Background aims: The success of islet transplantation for diabetes depends on the availability of an adequate number of allogeneic or autologous islets. Postnatal stem cells are now considered for the generation of physiologically competent, insulin-producing cells. Our group showed earlier that it is possible to generate functional islets from human dental pulp stem cells by using a serum-free cocktail in a three-step protocol.
Methods: We compared the yield of generated islet-like cell clusters (ICCs) from stem cells from pulps of human exfoliated deciduous teeth (SHED) and dental pulp stem cells from permanent teeth (DPSCs). ICCs derived from SHED were packed in immuno-isolatory biocompatible macro-capsules and transplanted into streptozotocin (STZ)-induced diabetic mice. Non-diabetic and diabetic controls were transplanted with macro-capsules with or without islets.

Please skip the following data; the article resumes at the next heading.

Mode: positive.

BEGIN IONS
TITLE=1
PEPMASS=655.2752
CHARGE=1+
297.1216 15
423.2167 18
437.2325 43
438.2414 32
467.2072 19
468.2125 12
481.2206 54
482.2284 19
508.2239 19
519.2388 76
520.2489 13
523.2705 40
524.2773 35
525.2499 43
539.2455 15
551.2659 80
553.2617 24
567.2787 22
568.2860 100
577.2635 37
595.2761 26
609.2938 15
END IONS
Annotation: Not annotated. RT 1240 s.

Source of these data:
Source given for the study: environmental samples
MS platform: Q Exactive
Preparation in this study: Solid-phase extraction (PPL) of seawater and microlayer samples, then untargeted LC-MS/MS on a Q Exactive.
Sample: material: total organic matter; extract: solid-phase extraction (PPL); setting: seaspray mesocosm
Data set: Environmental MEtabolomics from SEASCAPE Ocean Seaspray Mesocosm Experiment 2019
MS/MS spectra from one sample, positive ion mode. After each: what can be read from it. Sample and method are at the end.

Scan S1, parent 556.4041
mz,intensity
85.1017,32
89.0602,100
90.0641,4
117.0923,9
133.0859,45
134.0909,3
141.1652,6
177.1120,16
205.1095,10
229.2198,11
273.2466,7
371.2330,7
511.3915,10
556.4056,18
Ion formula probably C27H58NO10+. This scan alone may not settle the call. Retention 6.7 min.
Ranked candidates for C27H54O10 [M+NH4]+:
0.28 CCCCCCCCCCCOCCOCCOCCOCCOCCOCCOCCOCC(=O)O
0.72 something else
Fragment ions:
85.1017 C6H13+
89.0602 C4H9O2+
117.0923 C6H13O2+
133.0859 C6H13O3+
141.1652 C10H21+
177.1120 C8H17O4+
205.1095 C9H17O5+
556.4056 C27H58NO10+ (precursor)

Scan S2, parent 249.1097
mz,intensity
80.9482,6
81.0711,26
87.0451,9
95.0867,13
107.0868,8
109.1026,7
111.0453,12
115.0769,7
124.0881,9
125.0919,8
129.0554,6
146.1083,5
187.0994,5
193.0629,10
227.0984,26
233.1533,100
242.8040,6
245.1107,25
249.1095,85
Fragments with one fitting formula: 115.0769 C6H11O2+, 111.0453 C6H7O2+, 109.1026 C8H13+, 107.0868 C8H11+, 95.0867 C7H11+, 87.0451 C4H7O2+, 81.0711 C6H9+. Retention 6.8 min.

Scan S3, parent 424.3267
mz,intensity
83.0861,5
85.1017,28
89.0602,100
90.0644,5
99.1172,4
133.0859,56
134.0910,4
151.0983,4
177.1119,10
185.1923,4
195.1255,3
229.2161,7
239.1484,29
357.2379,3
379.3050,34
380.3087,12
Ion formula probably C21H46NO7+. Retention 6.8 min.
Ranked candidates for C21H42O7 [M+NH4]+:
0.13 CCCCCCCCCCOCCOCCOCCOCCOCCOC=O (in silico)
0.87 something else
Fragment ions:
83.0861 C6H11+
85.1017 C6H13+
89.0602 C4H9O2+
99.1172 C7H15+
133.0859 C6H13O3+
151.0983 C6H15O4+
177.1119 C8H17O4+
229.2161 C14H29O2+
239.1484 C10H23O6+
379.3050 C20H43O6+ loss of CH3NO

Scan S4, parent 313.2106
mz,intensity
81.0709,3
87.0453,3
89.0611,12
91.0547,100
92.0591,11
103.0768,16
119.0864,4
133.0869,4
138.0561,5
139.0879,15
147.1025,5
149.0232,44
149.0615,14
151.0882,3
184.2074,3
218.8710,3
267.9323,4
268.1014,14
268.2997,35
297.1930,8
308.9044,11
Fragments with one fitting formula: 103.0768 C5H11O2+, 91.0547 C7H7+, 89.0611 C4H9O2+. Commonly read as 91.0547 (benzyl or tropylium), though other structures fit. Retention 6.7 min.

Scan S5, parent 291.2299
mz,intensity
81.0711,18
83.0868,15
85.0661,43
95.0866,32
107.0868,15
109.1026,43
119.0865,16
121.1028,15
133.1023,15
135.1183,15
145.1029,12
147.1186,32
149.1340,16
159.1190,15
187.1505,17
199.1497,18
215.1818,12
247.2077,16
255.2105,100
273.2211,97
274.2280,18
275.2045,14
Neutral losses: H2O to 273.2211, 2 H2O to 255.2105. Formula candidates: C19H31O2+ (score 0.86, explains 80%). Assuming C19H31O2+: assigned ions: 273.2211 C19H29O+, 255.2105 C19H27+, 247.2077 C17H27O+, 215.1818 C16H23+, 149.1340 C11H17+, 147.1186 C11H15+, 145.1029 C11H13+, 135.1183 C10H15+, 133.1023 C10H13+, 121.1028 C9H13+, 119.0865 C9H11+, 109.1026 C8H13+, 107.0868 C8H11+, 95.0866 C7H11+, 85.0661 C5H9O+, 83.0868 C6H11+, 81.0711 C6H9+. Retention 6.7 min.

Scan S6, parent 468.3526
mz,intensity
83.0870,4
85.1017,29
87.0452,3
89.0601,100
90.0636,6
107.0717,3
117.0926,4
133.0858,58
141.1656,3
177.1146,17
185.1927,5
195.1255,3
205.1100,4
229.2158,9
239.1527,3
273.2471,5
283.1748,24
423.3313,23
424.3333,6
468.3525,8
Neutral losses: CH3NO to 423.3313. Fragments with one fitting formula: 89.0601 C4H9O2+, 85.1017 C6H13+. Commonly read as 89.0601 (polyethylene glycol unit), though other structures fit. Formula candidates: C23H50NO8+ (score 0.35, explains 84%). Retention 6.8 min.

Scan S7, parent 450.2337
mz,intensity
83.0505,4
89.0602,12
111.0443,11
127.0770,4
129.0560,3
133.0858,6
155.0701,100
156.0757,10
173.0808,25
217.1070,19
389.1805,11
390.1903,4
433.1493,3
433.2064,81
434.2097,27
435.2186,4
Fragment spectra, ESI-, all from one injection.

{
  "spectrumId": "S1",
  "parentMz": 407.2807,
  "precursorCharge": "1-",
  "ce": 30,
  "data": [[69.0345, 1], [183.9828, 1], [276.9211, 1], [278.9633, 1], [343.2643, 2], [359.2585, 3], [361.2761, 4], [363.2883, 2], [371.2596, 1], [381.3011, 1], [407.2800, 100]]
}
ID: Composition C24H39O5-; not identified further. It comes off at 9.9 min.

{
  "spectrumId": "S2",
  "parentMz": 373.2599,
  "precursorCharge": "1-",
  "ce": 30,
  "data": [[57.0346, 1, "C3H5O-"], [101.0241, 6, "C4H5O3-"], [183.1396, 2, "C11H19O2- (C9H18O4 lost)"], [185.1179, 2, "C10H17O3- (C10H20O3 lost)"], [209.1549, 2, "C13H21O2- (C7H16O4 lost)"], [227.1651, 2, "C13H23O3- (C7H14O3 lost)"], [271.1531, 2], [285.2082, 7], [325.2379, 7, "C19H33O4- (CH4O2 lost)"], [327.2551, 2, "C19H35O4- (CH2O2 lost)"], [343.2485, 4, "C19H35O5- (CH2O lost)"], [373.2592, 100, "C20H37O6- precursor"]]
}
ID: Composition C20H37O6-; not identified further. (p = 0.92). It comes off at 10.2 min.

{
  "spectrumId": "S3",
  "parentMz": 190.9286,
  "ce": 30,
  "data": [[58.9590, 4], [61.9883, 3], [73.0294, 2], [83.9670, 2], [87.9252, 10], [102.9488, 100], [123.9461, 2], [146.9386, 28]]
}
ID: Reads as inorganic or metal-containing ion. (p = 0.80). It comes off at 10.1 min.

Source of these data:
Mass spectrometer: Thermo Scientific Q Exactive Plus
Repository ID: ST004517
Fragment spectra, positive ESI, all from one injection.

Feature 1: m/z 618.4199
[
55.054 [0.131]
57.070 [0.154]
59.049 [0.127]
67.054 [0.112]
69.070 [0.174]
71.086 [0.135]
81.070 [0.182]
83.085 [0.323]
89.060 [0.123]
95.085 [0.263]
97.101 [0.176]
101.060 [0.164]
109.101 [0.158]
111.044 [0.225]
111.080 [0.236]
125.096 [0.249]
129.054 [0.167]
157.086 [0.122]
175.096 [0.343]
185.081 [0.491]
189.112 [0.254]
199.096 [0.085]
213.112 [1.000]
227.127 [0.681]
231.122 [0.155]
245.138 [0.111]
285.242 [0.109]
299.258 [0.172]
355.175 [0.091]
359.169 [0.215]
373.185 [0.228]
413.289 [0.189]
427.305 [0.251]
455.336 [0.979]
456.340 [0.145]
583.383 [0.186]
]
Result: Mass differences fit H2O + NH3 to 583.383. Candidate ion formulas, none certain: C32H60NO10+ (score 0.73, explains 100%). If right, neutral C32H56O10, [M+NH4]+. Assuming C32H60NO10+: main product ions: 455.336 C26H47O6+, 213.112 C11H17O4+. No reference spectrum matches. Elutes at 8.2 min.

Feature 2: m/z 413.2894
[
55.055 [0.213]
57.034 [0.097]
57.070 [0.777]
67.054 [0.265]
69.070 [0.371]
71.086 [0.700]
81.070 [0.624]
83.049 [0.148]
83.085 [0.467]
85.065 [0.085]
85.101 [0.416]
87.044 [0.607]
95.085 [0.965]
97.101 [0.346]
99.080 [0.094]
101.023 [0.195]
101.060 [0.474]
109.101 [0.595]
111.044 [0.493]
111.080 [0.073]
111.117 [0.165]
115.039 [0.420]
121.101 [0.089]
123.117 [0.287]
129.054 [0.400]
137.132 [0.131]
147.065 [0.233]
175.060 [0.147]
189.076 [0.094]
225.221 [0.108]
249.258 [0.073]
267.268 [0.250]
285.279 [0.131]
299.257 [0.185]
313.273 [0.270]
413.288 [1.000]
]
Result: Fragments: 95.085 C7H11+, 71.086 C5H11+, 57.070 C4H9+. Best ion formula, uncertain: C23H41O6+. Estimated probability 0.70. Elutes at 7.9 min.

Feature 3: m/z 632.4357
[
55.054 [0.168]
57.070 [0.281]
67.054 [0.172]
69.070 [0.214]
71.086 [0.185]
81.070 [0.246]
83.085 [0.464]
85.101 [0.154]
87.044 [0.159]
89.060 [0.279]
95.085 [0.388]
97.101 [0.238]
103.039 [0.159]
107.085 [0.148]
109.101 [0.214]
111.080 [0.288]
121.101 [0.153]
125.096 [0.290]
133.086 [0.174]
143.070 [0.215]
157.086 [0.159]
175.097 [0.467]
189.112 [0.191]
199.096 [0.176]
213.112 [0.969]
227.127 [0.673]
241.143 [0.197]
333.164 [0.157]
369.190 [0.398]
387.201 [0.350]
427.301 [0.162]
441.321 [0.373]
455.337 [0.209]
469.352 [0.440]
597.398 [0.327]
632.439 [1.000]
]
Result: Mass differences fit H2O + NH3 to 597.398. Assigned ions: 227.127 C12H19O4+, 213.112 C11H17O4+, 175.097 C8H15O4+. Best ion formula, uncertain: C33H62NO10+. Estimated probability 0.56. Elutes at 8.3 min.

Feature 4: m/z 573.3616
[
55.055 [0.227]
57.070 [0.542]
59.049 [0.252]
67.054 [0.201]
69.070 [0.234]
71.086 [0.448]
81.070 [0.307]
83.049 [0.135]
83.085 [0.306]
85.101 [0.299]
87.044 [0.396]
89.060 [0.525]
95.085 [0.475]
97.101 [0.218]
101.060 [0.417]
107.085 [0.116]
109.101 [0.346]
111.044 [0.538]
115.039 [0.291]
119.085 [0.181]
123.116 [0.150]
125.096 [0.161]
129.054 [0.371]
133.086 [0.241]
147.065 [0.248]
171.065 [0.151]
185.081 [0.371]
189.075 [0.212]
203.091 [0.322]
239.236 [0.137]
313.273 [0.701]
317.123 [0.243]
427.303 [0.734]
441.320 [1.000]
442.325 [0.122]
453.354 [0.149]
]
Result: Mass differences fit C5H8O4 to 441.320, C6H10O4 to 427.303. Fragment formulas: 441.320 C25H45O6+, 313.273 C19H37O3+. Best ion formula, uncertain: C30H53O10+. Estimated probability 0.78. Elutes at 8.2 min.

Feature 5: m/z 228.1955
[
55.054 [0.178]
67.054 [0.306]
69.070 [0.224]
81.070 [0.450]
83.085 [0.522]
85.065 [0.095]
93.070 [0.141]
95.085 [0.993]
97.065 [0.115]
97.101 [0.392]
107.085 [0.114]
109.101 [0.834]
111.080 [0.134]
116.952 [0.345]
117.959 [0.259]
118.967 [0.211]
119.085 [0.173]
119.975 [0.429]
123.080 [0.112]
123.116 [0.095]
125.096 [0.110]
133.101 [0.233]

Results: SHED were superior to DPSCs. STZ diabetic mice alone and mice transplanted with empty macro-capsules exhibited hyperglycemia throughout the experiment, whereas mice transplanted with macro-capsules containing ICCs were restored to normoglycemia within 3-4 weeks, which persisted for >60 days.
Conclusions: Our results demonstrate for the first time that ICCs derived from SHED reverse STZ diabetes in mice without immunosuppression and offer an autologous and non-controversial source of human tissue that could be used for stem cell therapy in diabetes.
Keywords: diabetes; human postnatal dental pulp stem cells (DPSCs); islet-like cells clusters (ICCs); stem cells from human exfoliated deciduous teeth (SHED); transplantation.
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